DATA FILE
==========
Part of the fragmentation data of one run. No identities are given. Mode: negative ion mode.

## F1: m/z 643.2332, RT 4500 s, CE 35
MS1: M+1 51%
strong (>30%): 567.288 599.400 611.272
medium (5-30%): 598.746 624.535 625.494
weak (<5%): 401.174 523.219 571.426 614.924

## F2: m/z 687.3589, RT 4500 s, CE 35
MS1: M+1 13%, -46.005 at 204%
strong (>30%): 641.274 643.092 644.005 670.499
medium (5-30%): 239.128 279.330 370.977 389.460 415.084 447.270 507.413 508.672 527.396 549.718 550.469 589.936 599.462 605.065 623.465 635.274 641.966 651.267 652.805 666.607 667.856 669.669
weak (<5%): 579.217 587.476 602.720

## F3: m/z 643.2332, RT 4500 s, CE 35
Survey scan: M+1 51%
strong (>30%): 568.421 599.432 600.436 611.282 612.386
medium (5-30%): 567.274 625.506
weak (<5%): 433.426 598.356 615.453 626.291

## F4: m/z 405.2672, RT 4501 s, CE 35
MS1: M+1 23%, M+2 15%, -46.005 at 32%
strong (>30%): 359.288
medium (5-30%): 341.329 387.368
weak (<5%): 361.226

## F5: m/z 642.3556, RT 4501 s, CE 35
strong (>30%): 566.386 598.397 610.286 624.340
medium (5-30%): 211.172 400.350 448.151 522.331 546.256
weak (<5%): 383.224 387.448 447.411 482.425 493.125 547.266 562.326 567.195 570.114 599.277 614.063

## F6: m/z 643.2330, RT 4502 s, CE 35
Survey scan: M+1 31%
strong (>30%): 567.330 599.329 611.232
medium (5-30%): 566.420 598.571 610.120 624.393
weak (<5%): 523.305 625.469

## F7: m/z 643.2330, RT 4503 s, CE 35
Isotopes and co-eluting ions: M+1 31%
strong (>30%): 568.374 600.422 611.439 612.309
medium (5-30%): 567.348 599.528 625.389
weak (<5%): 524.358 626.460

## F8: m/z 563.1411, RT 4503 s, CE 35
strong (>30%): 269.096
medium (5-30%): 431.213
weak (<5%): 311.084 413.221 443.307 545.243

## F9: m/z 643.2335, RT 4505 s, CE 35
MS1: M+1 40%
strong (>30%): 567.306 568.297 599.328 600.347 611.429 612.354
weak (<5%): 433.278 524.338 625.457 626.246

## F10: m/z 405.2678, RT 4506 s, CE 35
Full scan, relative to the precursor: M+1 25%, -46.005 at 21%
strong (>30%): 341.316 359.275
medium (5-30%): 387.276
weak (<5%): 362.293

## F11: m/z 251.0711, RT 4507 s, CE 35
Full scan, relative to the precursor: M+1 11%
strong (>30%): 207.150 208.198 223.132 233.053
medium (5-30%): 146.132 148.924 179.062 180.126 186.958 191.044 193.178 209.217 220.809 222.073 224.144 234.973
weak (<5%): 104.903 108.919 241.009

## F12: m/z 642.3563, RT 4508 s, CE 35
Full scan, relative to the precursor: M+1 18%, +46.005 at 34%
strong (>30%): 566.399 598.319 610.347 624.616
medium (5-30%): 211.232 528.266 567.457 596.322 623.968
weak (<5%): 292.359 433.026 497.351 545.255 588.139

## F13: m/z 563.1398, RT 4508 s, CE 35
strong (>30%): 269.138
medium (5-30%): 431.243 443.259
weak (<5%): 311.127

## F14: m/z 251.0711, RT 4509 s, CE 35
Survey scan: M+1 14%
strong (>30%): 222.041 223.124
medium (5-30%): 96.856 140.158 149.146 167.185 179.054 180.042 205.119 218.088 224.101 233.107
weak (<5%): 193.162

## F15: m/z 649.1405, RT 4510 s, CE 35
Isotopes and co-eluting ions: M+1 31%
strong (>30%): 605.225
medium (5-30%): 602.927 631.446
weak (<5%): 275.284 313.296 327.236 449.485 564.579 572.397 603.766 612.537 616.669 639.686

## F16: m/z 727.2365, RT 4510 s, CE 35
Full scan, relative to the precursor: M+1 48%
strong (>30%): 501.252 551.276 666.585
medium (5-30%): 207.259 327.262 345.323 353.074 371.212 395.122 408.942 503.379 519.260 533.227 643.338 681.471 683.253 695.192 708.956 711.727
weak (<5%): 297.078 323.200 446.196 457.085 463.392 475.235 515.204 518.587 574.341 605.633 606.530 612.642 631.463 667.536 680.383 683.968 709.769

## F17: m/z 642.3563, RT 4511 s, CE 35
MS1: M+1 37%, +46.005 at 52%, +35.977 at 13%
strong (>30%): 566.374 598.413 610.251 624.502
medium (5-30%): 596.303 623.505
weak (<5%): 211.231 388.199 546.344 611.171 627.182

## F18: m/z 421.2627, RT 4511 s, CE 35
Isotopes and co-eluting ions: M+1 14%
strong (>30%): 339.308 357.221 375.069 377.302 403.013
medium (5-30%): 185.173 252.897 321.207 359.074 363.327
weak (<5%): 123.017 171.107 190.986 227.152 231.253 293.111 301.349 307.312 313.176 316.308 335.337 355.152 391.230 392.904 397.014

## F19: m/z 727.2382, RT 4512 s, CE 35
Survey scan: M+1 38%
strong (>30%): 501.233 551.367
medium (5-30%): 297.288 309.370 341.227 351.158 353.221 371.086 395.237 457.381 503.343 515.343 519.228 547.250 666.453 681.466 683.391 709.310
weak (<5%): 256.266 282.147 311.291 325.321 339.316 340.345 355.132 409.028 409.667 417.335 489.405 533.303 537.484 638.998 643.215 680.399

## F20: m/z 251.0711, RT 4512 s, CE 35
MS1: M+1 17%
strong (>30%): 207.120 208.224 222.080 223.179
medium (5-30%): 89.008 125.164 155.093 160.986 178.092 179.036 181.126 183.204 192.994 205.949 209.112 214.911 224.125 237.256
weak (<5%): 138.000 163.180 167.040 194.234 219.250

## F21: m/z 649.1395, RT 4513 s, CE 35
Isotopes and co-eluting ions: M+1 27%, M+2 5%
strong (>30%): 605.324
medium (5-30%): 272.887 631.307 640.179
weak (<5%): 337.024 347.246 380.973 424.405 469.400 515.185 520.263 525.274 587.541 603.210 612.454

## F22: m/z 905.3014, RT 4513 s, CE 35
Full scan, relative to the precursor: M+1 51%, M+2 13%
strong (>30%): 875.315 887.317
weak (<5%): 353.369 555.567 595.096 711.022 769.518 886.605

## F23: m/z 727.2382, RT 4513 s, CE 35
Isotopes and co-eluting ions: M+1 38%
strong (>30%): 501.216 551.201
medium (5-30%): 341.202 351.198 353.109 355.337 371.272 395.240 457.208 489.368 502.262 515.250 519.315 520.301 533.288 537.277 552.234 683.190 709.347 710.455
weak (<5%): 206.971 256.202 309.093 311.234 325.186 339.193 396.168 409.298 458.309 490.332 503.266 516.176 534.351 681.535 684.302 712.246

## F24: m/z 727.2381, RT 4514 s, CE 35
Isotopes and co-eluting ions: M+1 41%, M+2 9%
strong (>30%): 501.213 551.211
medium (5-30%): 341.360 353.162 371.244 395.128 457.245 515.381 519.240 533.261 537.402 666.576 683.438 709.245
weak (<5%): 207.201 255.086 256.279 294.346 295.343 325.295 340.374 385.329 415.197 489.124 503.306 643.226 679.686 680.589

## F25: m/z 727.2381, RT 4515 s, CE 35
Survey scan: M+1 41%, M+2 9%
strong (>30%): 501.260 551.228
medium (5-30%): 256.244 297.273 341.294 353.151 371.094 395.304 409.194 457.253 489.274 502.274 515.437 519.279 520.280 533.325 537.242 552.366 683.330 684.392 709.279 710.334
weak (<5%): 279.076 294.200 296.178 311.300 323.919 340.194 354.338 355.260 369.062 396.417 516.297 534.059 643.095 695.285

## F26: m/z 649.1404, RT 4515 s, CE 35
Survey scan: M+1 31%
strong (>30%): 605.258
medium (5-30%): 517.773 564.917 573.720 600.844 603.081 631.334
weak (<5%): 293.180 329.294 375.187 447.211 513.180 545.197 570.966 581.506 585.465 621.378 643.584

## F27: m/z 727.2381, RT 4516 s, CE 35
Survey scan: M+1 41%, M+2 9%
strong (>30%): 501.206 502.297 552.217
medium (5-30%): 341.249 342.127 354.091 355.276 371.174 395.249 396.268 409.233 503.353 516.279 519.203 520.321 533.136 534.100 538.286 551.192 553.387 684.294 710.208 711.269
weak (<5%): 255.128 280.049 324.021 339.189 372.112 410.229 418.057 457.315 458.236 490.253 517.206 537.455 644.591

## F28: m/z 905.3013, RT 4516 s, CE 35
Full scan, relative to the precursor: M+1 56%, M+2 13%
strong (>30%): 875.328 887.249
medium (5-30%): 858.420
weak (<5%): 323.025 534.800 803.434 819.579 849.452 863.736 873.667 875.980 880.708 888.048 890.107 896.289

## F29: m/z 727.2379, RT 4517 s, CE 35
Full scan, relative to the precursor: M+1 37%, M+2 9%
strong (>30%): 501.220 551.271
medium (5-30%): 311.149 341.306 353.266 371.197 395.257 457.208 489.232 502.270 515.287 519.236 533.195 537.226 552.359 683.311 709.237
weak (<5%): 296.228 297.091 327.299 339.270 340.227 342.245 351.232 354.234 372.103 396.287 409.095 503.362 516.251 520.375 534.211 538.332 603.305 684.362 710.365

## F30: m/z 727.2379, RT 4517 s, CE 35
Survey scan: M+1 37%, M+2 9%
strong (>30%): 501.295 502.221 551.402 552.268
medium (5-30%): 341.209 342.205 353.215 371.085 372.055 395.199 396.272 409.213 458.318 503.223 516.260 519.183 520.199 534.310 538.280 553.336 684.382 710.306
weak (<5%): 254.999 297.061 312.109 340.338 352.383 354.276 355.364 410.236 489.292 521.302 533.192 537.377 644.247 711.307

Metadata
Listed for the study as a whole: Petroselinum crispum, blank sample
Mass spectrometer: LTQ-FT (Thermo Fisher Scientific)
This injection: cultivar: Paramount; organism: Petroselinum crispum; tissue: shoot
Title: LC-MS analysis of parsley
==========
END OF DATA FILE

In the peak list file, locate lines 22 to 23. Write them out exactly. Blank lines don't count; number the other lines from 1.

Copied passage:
## F5: m/z 642.3556, RT 4501 s, CE 35
strong (>30%): 566.386 598.397 610.286 624.340